Dr. Mossman’s group focuses on understanding how viruses evade host immune defenses. When a virus infects a host, the host mounts an impressive immune response aimed at preventing the virus from multiplying and spreading. Viruses have evolved strategies to block this response in order to ensure their survival. Probably the most important aspect of the host immune response to virus infection is the production of an immune modulator called interferon. Interferon has a great impact on host defense mechanisms, and as a result, viruses have evolved multiple strategies to overcome its activities.
The Mossman Lab studies the mechanisms of interferon inhibition and the countermeasures taken by different viruses. These studies have led them to develop viruses for use in gene therapy and cancer therapy. They focus on herpes simplex virus type 1 (HSV-1), a human pathogen that causes cold sores, and have found that by disabling the virus through the removal of particular genes, the virus can grow in cancer cells and kill them while having no effect on healthy cells. Such viruses, called "oncolytic viruses", are currently being tested as a novel approach to cancer therapy in the hopes of eliminating tumors without the toxic side effects associated with many current treatments. HSV-1 is also being studied as a tool for gene therapy, since it is easy to manipulate, can be targeted to specific tissues, and can house several therapeutic genes in a single vector.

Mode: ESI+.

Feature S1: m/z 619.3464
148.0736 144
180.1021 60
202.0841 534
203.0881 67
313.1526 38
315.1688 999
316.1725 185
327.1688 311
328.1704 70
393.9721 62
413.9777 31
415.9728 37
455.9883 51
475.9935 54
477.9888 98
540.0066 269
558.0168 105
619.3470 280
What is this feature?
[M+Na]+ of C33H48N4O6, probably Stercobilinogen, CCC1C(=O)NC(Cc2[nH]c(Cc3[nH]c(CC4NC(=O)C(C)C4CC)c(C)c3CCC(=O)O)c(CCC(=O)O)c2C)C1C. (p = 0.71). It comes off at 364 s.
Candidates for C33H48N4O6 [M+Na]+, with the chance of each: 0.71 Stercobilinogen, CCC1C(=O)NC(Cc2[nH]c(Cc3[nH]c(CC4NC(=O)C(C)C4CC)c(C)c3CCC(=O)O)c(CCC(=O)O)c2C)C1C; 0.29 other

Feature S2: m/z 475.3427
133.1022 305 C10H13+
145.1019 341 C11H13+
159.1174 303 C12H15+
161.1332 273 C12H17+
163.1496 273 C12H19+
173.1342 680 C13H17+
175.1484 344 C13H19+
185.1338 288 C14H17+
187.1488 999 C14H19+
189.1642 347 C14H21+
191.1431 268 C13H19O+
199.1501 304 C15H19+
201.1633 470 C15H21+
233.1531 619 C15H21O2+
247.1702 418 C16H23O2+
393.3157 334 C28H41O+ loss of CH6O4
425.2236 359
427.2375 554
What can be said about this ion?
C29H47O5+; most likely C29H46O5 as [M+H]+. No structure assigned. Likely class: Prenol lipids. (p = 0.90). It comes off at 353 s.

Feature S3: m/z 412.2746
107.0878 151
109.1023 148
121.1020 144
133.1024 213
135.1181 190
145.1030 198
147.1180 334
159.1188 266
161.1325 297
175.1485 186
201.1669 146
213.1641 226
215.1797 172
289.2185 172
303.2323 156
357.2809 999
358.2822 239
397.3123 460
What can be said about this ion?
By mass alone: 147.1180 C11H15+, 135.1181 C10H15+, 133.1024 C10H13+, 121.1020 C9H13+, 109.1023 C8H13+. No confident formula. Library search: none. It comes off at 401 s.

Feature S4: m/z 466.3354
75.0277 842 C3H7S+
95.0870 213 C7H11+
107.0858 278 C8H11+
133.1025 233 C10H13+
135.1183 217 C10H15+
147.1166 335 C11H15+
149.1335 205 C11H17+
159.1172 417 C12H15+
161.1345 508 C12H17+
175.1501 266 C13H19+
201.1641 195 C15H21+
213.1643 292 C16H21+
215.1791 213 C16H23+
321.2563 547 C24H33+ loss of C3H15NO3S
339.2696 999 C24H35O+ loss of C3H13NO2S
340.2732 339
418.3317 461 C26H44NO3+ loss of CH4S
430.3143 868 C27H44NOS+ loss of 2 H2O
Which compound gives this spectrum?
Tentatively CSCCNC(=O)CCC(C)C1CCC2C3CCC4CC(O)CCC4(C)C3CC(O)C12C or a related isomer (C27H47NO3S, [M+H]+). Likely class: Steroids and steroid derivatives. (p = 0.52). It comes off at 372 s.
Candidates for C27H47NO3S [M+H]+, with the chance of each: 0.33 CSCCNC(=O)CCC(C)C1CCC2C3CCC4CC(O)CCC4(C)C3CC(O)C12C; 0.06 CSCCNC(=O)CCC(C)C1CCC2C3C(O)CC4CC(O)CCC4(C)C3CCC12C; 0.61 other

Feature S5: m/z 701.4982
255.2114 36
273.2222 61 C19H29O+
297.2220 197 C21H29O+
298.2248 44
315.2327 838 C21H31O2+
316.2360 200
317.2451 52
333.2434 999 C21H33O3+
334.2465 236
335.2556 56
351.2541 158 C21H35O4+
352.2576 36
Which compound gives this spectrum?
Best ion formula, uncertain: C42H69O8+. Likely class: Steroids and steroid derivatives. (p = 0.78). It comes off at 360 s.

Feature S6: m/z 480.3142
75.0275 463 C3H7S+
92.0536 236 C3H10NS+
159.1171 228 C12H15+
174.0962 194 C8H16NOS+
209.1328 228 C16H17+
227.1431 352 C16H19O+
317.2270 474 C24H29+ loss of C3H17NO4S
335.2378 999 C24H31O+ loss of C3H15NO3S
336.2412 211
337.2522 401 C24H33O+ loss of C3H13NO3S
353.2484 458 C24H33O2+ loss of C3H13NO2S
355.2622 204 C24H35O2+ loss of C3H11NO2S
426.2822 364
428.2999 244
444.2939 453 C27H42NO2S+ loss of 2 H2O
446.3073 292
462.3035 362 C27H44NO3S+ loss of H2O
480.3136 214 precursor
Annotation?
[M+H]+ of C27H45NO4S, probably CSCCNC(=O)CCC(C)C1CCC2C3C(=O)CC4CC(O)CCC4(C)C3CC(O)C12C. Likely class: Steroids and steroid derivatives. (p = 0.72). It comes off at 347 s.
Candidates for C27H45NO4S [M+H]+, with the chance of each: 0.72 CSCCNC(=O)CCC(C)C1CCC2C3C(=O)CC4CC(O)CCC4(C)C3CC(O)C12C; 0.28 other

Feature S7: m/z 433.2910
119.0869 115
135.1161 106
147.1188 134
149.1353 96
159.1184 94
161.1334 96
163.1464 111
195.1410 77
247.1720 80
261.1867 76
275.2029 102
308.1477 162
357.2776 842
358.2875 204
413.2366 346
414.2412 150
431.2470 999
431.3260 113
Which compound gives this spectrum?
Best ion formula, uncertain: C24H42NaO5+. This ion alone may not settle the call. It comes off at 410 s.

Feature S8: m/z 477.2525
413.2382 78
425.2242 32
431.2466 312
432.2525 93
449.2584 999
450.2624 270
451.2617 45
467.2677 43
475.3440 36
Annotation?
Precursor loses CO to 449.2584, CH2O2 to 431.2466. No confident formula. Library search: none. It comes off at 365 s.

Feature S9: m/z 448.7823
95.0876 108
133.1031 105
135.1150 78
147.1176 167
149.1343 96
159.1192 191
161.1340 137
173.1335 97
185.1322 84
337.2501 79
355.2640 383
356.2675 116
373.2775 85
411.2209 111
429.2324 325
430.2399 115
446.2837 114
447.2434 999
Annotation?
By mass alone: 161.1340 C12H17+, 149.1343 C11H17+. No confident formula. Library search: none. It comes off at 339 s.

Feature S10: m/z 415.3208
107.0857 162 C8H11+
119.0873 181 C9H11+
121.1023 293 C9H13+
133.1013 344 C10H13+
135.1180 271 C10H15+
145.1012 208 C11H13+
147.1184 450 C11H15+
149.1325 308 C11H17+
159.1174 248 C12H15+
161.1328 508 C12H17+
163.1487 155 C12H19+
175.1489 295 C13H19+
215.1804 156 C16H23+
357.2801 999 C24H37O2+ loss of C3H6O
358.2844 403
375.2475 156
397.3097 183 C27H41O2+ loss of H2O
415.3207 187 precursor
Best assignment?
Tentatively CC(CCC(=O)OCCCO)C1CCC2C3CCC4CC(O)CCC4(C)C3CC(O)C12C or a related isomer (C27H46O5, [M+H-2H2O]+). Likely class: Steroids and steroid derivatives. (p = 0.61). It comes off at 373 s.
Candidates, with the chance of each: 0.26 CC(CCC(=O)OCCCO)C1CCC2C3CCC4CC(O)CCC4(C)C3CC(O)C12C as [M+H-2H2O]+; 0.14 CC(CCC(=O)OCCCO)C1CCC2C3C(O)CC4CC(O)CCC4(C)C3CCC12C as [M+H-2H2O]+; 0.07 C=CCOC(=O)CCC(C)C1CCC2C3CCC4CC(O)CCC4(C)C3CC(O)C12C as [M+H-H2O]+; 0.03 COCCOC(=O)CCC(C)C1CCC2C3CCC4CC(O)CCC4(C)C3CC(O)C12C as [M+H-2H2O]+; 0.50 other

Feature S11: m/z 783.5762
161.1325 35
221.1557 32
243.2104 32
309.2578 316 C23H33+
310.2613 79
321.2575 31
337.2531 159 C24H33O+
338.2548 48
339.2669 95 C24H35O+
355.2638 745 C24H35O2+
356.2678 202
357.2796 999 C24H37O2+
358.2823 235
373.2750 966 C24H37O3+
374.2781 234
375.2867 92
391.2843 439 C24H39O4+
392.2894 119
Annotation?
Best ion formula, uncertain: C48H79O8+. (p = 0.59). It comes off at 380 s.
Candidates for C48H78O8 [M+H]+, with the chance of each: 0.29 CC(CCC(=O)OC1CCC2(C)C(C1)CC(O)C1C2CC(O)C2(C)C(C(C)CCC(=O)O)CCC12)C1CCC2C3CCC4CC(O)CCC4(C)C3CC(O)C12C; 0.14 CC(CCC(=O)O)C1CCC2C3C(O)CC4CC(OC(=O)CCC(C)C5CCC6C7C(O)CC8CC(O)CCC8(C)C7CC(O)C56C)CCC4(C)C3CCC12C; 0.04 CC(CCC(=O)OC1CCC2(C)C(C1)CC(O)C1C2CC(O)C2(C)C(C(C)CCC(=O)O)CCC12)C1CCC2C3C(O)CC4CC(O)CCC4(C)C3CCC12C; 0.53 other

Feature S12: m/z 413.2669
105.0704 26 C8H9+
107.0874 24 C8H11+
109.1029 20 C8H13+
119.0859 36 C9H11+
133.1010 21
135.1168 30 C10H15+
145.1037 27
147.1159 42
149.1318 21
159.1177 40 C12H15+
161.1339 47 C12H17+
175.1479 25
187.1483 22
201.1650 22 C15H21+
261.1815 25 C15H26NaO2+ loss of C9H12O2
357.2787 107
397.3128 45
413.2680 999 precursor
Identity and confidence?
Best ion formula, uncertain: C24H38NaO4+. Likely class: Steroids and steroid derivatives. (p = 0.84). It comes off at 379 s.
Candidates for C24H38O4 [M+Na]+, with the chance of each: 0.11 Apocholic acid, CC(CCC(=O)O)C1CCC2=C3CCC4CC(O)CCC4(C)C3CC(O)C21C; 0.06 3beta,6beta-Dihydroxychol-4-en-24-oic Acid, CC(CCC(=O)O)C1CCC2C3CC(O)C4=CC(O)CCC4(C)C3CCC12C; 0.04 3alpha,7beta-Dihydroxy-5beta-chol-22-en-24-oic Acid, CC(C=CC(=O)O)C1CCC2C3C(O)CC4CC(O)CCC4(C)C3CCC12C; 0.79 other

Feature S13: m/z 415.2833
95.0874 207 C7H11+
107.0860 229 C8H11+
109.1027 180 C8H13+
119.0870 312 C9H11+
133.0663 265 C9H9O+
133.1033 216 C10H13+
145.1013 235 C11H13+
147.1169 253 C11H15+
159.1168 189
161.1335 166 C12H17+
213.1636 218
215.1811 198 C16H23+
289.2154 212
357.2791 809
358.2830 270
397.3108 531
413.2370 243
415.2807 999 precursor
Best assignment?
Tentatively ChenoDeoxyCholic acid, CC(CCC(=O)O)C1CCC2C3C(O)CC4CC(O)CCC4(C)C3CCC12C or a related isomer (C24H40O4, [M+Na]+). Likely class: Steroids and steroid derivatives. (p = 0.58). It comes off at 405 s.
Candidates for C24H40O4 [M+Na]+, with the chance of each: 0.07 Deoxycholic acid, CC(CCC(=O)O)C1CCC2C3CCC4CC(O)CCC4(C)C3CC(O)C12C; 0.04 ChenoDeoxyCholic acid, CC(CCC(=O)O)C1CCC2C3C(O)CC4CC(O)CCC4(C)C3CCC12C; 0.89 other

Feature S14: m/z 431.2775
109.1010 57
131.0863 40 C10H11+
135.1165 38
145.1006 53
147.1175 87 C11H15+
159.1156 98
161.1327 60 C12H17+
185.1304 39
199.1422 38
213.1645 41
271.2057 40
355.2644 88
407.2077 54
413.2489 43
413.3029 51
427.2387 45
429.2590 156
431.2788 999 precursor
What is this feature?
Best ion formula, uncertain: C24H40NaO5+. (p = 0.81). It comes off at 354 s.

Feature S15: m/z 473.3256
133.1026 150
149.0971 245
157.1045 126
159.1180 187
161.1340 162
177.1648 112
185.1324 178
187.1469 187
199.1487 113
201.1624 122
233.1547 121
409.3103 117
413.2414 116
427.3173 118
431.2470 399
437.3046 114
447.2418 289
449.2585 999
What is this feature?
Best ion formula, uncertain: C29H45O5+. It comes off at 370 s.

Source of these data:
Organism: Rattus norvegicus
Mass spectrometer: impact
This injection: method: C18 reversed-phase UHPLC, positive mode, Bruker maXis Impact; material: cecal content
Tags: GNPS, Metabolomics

Thus, the overall goal of the Mossman Lab is to understand how viruses and their hosts interact with each other so they can use viruses as tools for the treatment of multiple diseases.